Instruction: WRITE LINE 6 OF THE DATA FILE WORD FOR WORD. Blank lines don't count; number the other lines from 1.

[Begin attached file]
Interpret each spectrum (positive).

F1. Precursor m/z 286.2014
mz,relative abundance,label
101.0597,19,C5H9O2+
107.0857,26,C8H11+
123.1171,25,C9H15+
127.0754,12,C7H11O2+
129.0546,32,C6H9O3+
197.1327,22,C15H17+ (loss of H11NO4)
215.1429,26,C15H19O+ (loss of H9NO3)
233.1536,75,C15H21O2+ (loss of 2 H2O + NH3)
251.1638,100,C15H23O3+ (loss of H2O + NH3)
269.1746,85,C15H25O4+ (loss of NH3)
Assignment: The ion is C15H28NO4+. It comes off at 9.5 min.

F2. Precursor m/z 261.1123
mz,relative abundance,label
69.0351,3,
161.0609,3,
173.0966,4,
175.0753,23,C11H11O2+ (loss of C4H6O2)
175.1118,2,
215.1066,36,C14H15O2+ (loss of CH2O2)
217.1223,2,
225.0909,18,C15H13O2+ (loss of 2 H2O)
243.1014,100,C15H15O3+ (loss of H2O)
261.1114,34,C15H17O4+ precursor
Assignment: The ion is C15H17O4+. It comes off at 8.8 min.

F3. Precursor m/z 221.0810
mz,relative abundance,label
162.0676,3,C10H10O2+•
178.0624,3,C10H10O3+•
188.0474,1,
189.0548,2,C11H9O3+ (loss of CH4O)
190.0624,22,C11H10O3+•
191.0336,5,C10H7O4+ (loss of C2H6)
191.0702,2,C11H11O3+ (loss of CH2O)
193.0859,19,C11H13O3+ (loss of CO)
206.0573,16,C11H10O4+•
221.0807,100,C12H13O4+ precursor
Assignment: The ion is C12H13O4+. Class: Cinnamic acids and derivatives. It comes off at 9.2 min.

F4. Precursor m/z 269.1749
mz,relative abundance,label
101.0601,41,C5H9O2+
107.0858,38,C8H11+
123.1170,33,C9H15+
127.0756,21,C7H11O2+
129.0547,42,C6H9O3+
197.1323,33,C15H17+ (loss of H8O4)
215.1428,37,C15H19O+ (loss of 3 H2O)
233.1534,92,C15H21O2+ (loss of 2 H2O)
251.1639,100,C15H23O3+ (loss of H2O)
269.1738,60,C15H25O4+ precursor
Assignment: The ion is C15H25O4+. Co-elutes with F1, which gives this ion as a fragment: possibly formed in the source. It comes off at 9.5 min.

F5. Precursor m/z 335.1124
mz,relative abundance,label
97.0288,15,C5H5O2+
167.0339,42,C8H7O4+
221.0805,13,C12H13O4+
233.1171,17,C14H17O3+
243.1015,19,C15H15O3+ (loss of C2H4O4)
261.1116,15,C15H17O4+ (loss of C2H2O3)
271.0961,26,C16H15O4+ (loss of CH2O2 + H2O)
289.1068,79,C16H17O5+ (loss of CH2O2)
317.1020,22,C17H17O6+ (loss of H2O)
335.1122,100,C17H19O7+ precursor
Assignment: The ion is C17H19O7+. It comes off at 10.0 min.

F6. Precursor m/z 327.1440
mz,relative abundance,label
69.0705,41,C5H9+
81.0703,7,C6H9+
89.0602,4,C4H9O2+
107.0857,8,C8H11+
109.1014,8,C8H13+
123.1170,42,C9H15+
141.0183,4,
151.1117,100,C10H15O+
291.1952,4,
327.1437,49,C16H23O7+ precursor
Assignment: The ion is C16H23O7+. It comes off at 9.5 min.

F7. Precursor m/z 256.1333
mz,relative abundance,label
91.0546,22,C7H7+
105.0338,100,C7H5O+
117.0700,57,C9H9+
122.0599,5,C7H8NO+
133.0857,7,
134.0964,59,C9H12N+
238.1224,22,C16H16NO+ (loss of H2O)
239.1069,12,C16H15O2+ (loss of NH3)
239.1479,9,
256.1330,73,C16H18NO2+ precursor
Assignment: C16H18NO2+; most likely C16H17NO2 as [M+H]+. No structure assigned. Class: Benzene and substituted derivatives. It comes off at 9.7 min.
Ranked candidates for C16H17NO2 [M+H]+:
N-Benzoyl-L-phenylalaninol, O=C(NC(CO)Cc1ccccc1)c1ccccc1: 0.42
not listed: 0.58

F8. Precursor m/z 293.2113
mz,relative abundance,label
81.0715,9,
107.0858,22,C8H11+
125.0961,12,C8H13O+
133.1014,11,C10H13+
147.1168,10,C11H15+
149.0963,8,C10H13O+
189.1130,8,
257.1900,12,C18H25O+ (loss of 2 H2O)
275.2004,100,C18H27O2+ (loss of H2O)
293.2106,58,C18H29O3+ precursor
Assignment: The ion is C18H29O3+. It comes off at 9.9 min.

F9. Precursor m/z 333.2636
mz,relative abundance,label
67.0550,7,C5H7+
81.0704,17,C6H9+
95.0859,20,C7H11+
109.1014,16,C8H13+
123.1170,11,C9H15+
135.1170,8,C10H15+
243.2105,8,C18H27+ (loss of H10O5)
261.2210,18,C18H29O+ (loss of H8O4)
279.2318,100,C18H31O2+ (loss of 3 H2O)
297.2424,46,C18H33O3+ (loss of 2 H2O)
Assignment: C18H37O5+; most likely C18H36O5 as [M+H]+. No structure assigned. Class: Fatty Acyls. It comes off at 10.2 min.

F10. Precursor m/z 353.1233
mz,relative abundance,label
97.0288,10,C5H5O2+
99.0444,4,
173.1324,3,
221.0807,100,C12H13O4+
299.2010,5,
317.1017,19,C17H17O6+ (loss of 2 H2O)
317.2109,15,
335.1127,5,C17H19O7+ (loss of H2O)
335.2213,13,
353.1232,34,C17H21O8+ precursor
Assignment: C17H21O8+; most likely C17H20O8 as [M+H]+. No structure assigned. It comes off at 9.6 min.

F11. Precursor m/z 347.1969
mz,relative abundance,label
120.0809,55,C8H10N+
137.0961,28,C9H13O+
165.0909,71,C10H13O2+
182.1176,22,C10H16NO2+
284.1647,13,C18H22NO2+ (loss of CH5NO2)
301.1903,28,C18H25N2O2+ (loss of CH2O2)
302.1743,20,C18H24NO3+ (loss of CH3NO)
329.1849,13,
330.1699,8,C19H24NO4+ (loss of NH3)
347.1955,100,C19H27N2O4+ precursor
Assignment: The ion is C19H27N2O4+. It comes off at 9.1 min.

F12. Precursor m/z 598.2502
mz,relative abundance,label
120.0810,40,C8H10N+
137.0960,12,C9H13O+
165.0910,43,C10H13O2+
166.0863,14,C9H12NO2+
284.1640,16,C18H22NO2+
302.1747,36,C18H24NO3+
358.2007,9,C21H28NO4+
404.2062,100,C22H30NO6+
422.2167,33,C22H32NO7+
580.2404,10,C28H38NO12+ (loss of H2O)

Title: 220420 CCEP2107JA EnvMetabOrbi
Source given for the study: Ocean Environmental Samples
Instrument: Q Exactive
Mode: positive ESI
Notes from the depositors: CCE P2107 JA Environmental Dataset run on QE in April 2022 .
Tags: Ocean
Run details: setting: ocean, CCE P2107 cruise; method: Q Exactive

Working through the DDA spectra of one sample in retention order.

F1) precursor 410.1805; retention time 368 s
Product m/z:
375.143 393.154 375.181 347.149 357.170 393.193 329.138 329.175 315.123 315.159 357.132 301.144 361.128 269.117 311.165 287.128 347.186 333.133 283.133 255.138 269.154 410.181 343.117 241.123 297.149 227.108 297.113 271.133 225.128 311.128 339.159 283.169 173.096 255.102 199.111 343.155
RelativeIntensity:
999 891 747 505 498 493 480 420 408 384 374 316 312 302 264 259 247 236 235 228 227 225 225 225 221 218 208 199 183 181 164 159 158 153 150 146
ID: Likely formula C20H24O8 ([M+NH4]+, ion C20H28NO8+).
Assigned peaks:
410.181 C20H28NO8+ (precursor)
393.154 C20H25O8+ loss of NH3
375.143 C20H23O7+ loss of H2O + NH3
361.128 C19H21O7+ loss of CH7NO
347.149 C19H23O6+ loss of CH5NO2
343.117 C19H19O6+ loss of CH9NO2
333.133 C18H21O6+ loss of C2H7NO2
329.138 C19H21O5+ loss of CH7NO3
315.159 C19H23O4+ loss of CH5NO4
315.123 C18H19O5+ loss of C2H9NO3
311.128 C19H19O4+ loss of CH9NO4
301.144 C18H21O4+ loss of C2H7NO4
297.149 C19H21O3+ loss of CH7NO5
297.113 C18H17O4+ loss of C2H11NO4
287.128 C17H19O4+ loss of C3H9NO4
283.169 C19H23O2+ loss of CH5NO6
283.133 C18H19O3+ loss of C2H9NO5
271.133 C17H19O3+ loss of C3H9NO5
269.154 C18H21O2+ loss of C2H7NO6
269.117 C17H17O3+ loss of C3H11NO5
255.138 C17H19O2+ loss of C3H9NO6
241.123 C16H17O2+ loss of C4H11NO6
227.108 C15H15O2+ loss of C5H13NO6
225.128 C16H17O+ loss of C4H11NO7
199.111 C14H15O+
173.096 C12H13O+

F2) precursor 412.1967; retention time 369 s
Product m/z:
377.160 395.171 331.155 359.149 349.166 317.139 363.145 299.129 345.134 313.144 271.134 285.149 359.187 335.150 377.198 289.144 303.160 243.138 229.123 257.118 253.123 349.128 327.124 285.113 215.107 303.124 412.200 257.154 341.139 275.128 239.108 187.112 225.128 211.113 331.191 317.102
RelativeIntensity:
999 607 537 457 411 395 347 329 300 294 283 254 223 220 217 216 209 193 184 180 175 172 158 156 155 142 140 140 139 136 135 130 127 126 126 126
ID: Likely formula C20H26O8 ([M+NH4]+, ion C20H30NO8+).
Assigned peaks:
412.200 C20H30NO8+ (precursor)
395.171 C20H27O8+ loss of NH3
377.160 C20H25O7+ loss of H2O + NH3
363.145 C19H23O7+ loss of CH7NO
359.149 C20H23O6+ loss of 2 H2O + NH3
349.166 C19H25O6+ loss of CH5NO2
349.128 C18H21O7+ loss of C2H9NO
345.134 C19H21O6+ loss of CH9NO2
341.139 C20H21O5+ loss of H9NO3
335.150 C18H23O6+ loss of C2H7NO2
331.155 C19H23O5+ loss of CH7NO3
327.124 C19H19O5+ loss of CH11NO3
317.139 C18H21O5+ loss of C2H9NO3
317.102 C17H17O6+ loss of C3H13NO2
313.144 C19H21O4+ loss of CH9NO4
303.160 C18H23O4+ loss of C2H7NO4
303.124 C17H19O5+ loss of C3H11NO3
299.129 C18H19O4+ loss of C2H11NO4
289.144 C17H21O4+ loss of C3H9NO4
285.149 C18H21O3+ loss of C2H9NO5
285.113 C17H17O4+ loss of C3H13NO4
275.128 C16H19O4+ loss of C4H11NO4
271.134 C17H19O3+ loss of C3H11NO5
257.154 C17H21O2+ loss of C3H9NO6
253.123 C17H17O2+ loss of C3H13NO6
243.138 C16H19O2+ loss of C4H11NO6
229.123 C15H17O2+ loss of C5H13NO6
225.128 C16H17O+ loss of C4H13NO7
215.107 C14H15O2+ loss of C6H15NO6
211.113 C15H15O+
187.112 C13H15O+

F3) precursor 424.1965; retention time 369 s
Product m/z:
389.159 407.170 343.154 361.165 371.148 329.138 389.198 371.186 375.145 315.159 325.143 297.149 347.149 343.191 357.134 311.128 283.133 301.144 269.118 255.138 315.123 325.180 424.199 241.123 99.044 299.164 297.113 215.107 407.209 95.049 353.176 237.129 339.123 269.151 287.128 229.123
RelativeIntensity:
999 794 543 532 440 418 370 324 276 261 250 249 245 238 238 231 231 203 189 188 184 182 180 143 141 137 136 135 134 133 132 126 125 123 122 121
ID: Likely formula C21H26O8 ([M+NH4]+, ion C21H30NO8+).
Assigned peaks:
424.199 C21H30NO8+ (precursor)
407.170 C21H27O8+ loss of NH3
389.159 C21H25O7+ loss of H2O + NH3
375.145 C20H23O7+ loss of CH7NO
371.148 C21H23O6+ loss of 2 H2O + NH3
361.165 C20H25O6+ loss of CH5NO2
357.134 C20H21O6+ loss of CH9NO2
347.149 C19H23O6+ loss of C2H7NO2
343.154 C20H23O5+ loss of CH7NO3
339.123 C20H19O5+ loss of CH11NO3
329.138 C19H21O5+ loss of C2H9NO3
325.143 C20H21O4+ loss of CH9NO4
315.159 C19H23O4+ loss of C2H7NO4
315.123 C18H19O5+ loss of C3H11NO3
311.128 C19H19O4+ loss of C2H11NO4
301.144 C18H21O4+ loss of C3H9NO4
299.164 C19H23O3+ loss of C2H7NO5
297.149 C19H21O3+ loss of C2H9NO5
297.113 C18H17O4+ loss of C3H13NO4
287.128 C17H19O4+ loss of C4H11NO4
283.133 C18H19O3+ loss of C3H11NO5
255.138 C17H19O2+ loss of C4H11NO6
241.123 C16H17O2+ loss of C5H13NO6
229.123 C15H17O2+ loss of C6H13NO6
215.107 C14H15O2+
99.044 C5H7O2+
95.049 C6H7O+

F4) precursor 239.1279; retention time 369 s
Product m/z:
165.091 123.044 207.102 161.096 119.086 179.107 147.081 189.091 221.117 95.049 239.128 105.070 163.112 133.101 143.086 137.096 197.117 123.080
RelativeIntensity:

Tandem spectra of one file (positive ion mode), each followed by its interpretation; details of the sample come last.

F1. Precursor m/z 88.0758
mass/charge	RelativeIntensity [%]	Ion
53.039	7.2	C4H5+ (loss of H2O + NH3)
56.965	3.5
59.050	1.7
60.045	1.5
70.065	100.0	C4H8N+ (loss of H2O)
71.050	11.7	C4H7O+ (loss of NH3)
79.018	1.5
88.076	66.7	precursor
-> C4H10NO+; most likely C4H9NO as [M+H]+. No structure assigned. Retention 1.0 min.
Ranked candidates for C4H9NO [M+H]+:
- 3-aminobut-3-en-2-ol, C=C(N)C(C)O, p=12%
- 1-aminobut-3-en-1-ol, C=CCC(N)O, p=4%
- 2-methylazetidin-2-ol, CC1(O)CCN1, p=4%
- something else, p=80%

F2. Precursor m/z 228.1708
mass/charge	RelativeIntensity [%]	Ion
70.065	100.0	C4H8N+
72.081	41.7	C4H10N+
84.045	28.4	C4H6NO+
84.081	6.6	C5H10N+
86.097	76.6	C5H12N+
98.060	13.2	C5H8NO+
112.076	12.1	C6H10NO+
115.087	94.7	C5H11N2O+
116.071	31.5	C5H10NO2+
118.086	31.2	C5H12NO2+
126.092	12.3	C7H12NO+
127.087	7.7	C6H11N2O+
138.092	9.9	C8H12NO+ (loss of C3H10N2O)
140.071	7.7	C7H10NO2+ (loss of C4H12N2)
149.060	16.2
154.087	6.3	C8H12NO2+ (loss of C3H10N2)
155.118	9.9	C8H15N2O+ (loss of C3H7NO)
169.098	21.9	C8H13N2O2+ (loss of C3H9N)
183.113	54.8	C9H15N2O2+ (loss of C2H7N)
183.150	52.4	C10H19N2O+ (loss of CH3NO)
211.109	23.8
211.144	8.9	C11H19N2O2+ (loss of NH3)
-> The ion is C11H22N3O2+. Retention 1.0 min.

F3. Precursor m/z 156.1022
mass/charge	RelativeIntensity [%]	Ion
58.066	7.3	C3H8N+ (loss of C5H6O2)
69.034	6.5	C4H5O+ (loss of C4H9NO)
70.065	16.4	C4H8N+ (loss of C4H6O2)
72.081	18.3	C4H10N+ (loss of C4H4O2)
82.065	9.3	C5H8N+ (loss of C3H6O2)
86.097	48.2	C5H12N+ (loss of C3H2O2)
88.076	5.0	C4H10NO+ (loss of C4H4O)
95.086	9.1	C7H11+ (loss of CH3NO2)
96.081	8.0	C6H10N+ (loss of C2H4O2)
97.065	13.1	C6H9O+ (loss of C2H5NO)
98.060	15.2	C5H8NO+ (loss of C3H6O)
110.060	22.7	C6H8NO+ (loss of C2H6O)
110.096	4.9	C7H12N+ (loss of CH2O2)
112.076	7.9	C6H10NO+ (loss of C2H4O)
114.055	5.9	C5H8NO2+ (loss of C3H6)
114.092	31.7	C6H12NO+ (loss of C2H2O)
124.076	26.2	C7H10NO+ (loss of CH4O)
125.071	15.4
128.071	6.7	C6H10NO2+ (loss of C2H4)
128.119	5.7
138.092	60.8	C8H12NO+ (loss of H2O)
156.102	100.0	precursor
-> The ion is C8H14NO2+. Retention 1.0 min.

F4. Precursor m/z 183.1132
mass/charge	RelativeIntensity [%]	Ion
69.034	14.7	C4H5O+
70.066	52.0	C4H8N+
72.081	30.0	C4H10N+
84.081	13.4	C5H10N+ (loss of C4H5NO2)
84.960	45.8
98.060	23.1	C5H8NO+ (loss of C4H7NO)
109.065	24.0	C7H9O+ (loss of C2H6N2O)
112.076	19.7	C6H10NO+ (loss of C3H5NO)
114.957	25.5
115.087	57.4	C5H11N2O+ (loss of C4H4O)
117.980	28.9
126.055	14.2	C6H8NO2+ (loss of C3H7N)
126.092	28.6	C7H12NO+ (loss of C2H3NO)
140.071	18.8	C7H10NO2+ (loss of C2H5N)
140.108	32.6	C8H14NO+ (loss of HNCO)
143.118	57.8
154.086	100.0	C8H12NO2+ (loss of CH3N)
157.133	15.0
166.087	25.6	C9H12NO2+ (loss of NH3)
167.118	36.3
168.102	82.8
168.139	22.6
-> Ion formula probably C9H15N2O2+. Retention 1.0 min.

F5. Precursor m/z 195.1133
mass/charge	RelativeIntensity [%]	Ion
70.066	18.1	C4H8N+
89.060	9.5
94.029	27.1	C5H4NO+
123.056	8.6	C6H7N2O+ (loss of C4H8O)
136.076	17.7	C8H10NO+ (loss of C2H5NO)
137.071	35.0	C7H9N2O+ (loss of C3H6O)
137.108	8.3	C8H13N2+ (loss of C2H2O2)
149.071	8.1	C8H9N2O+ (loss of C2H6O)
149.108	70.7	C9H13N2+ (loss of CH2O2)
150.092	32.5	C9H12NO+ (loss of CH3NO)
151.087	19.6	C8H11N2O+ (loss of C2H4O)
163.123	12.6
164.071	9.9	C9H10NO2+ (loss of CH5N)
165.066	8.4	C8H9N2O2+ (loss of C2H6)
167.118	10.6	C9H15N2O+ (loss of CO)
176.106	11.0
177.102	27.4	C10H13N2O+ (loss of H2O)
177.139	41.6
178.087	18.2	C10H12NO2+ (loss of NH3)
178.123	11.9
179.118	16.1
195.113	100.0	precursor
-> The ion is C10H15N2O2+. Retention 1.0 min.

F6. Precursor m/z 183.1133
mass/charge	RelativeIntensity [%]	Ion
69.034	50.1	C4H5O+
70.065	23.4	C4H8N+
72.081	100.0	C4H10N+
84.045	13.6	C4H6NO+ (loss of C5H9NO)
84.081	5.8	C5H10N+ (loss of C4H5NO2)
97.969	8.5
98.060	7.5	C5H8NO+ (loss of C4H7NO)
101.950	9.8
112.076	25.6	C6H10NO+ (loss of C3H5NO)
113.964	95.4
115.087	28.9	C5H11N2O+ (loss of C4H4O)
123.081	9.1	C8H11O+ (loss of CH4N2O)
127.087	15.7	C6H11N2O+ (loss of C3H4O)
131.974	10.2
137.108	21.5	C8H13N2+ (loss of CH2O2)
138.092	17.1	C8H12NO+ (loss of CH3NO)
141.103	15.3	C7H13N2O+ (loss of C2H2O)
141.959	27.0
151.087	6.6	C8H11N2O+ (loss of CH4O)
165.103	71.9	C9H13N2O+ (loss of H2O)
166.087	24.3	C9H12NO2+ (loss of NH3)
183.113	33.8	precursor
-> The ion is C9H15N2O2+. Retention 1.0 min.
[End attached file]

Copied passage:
123.1171,25,C9H15+